An initiative is to go live in Wales linking councils’ Adult Social Care and Fire and Rescue Services’ data to automatically trigger domestic fire safety checks to save time, reduce human error and help to prevent fatal incidents.
Fire safety checks are carried out in people’s homes by fire officers to make occupants aware of potential risks and put together a plan in case a fire breaks out. If successful, the initiative will be rolled out across the whole of Wales.
The scheme includes all properties in areas covered by Mid and West Wales Fire and Rescue, Dyfed Powys Police and Ceredigion, adn those known to Adult Social Care in Carmarthen and Pembroke County Councils. It will start in the coming weeks.
“There are documented cases where properties known to adult social services have not been passed across to the relevant fire and rescue service and resulted in injury or a fatality,” said Tony Bracey, Project Manager at Joint Emergency Services Group (JESG) Wales, the organisation behind the initiative.
Existing methods of transferring information in relation to home fire safety checks have been found to be unreliable and time-consuming. Data transfer between the two systems takes around 15 minutes for Adult Social Care departments and 30 minutes for fire and rescue services teams – a “conservative” estimate, according to Bracey.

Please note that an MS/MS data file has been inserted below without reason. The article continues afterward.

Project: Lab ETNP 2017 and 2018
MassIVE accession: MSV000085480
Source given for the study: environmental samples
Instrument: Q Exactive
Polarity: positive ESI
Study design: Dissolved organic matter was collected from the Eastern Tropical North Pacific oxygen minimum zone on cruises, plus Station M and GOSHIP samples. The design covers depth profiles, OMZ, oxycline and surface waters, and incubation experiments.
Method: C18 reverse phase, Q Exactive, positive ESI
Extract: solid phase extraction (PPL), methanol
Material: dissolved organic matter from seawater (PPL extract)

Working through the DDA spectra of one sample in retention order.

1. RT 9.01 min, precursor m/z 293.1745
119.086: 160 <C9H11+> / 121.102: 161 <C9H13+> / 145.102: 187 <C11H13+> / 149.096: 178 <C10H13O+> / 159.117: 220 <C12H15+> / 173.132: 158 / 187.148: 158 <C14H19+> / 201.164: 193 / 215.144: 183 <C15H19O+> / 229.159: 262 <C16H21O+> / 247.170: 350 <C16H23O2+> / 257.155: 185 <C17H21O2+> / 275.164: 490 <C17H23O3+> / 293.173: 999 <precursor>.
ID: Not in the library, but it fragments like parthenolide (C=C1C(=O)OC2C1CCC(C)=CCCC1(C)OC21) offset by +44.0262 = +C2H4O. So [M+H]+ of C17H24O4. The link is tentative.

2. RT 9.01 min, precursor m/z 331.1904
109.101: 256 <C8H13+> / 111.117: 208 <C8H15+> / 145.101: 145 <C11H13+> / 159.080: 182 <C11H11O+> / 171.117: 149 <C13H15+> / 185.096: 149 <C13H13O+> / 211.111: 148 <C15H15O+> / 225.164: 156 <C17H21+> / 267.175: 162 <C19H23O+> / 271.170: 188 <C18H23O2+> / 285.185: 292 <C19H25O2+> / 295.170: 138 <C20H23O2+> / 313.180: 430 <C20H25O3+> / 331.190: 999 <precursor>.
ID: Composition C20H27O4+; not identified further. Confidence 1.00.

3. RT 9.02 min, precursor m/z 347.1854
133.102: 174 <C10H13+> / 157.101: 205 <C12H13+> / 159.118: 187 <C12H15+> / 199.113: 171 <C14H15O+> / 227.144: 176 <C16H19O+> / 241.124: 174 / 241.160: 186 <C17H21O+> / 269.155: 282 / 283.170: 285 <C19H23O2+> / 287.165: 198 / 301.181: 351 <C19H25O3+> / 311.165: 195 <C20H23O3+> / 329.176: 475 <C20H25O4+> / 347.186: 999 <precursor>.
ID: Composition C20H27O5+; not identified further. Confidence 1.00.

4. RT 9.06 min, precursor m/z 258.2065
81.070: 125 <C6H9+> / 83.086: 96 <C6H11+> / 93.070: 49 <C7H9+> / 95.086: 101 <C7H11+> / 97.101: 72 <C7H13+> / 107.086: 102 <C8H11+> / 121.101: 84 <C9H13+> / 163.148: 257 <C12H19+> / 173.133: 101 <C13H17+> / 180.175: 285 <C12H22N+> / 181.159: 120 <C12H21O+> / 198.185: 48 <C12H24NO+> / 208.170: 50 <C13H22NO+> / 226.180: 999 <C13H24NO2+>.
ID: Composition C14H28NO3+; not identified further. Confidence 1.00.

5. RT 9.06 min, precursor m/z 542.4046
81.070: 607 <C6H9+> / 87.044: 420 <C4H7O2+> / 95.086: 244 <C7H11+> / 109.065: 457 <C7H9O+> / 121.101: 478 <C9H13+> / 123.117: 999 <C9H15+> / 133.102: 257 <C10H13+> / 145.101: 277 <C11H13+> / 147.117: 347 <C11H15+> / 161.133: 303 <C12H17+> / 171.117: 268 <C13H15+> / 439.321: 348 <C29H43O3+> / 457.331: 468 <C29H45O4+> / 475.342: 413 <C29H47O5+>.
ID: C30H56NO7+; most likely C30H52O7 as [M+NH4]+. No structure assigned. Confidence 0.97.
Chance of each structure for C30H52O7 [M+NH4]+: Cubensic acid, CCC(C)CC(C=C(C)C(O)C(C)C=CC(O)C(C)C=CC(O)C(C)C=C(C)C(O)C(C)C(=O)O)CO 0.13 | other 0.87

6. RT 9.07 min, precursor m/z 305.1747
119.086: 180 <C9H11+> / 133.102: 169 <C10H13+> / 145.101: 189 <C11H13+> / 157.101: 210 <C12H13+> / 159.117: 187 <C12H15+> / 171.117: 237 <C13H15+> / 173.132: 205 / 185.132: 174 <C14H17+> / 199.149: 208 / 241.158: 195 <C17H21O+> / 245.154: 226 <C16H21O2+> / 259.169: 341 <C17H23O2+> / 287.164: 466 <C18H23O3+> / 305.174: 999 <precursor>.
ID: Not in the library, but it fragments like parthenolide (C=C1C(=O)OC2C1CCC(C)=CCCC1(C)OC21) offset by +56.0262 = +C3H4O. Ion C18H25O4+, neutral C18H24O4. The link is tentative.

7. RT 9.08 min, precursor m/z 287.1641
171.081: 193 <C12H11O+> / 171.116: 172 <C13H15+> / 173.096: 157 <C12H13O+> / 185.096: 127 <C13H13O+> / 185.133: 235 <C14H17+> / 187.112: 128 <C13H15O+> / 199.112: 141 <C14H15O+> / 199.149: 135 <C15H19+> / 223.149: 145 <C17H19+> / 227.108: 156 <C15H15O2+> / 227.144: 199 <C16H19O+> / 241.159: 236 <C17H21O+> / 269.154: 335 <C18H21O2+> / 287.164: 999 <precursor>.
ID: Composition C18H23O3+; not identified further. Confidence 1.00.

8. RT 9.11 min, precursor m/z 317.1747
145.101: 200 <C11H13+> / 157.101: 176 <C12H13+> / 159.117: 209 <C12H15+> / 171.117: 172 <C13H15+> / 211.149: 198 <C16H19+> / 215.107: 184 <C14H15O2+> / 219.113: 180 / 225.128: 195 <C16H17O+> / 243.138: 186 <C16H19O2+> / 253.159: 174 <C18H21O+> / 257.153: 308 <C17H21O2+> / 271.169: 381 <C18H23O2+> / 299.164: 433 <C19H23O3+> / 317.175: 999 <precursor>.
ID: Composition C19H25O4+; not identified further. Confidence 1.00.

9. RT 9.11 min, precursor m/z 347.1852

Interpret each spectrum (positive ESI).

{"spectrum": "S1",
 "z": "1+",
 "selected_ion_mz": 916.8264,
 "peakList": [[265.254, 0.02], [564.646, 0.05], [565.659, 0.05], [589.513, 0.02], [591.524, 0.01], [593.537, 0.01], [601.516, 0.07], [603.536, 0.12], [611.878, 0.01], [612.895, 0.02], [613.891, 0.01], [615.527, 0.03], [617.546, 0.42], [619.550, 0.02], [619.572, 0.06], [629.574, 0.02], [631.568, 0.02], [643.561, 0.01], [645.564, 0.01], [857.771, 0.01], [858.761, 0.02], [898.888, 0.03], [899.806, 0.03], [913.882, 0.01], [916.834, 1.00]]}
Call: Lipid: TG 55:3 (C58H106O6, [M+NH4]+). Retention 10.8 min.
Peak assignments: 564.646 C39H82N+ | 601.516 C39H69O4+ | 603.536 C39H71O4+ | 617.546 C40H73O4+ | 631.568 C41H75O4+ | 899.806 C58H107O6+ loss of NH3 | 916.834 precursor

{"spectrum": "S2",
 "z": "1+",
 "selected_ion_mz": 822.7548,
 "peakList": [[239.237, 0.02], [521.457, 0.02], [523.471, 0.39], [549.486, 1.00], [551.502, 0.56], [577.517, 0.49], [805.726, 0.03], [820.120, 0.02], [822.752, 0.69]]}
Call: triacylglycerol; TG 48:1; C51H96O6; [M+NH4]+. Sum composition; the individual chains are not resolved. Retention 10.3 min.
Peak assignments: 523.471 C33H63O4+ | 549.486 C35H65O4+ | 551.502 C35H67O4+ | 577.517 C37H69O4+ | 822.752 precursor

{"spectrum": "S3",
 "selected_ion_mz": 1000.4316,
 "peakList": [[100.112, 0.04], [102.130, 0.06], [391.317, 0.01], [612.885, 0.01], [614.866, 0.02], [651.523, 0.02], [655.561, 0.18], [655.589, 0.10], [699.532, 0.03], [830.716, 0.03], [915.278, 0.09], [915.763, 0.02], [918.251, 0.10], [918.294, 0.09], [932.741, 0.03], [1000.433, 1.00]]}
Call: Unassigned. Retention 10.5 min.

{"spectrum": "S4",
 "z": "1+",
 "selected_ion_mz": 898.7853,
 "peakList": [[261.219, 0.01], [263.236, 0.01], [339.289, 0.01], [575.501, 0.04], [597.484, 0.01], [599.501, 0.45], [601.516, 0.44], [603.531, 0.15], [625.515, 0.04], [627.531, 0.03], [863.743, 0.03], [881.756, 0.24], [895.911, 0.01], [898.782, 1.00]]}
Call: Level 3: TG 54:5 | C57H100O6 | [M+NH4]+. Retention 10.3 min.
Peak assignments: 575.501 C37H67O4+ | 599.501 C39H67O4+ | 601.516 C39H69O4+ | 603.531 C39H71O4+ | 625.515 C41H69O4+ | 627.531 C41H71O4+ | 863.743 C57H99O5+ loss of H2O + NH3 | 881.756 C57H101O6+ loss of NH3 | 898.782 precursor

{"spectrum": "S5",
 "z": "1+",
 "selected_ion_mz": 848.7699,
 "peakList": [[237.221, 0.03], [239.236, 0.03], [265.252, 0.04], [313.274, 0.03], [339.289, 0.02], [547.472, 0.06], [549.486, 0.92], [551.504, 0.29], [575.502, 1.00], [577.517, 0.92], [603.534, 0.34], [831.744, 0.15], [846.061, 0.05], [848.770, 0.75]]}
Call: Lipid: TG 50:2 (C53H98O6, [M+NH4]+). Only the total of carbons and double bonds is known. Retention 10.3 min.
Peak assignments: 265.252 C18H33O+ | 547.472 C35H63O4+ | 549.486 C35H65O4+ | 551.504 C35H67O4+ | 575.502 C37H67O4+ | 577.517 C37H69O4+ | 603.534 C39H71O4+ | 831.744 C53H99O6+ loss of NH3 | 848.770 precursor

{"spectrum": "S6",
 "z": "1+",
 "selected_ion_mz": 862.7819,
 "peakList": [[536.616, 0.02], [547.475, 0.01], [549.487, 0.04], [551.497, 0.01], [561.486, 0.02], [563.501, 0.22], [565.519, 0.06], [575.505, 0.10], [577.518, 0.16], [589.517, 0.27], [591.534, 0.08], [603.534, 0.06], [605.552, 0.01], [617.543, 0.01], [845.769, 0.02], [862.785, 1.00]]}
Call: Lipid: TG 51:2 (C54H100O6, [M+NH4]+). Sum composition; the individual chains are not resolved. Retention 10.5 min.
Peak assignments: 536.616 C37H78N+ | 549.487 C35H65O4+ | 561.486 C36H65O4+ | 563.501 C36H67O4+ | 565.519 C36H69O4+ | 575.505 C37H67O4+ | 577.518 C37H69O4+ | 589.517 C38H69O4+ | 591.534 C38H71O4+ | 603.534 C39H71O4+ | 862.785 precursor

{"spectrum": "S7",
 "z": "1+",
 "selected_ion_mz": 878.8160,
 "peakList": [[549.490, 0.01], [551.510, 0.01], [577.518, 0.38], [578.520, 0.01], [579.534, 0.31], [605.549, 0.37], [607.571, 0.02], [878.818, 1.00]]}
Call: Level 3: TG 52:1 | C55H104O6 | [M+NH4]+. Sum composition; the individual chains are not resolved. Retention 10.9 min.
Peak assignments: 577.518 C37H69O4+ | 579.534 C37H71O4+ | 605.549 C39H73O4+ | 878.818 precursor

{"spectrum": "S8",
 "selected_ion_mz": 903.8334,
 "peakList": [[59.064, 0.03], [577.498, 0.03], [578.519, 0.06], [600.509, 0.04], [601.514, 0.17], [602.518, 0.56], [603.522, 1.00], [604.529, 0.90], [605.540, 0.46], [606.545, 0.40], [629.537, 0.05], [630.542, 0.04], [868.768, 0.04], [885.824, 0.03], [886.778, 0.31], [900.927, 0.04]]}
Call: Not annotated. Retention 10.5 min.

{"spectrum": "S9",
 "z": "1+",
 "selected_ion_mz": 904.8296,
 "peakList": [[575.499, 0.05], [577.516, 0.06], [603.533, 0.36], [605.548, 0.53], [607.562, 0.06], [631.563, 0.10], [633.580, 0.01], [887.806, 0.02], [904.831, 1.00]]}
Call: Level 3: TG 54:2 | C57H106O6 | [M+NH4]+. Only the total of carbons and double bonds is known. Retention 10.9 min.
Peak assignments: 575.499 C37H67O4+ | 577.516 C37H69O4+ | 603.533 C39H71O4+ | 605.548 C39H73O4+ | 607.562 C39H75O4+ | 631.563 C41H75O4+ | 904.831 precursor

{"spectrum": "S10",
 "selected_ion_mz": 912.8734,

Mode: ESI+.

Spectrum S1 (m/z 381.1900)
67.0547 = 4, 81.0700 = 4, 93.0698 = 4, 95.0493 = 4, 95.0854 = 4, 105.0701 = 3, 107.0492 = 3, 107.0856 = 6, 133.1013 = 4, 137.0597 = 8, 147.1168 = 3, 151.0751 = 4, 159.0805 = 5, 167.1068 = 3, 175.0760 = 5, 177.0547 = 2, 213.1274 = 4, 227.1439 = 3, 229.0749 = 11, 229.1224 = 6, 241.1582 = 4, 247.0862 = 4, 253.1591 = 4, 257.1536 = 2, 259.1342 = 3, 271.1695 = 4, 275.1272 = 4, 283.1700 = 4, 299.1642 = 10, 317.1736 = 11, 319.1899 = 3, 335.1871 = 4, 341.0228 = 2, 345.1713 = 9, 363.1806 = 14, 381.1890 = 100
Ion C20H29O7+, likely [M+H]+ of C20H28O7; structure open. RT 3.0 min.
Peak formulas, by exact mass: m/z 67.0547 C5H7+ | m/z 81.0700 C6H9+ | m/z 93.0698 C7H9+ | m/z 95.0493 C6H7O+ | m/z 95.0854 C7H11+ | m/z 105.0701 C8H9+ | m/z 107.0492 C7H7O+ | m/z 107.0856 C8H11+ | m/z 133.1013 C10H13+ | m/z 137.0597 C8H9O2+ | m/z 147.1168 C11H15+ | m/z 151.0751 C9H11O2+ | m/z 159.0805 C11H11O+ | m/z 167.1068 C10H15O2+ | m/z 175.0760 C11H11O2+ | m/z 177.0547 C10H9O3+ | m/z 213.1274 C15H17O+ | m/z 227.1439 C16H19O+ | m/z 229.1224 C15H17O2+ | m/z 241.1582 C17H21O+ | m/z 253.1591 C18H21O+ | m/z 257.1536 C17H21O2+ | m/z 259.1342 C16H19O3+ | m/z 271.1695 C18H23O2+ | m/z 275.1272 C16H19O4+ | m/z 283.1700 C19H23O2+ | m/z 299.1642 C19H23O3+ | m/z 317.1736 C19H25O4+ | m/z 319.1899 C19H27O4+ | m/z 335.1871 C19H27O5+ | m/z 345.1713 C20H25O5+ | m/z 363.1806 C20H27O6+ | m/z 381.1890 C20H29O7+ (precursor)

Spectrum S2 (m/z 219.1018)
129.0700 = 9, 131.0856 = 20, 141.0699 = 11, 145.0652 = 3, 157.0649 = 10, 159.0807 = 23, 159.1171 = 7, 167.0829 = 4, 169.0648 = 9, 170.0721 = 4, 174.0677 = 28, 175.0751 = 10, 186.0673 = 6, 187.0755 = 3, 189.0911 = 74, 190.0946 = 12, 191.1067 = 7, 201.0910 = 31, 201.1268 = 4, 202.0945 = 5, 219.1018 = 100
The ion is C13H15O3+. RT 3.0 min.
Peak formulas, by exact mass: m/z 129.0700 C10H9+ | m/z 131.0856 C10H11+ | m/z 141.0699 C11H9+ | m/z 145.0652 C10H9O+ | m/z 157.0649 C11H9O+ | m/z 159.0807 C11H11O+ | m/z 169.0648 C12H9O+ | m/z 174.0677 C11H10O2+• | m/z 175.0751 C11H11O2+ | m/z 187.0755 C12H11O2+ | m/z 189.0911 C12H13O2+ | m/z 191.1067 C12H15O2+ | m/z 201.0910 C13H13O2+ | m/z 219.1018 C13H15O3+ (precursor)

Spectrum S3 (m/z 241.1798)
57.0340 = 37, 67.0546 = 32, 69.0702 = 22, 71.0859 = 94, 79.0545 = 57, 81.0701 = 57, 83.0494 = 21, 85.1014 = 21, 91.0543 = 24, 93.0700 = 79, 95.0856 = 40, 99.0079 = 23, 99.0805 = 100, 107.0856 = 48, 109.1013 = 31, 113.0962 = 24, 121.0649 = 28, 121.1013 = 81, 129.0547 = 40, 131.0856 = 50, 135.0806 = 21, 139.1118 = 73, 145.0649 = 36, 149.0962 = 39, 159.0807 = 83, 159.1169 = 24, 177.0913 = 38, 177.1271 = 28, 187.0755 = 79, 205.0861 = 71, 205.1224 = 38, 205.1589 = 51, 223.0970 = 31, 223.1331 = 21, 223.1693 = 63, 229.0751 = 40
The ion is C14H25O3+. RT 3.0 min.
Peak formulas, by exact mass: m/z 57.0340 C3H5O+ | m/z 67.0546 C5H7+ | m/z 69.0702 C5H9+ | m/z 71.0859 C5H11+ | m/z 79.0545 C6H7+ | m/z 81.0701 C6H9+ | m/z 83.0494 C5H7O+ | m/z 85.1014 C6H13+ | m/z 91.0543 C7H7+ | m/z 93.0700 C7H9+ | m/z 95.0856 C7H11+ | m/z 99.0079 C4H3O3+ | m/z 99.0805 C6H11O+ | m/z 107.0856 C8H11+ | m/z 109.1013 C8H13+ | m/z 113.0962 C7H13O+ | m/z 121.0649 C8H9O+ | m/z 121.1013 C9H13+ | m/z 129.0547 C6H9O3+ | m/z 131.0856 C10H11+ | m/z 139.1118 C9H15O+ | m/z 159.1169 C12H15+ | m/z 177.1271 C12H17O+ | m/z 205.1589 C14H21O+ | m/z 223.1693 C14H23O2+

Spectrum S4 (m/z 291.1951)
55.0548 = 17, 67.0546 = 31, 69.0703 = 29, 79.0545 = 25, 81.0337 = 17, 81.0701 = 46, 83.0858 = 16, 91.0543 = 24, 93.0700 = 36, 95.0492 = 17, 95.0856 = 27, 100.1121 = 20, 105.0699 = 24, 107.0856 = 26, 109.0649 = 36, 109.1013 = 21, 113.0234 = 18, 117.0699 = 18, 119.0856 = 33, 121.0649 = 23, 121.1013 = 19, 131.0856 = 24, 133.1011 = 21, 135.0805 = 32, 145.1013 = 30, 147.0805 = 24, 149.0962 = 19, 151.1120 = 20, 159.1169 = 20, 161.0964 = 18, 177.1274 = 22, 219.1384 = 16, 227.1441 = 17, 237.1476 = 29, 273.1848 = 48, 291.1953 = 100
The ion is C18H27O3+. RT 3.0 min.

“In some areas, there are arrangements in place for Adult Social Care to inform their appropriate fire and rescue service of addresses that they felt should receive the safety check”, he said. “However, the approach is not consistent across Wales and certainly not automated, relying upon emails or calls, subject to human error”.
The pilot has not required the procurement of any new systems and uses the unique property reference number (UPRN) as a common identifier. “The UPRN ensures that the addresses on both systems are identical so there is no need for complicated cross-referencing. Using the UPRN means that no personal information needs to be exchanged”, Bracey said.
At the end of each working day, the home addresses of people in Adult Social Care databases in need of a fire safety check are included in an automated message to inform the fire and rescue service system. The message triggers an alert to the appropriate local fire authority to make a free home fire safety check as soon as resources become available.
Bracey said that the time savings will also allow Adult Social Care to concentrate on other aspects of care and fire and rescue services to be proactive in the targeting of free home safety checks “rather than taking a ‘blanket approach’ to identify vulnerable properties”.
The approach is also under consideration by Local Resilience Forums for use in other forms of emergency response.
A decision on rolling out the free home fire safety check initiative across Wales will be discussed in the coming weeks, as stakeholders including the Welsh Government assess the benefits, costs and funding.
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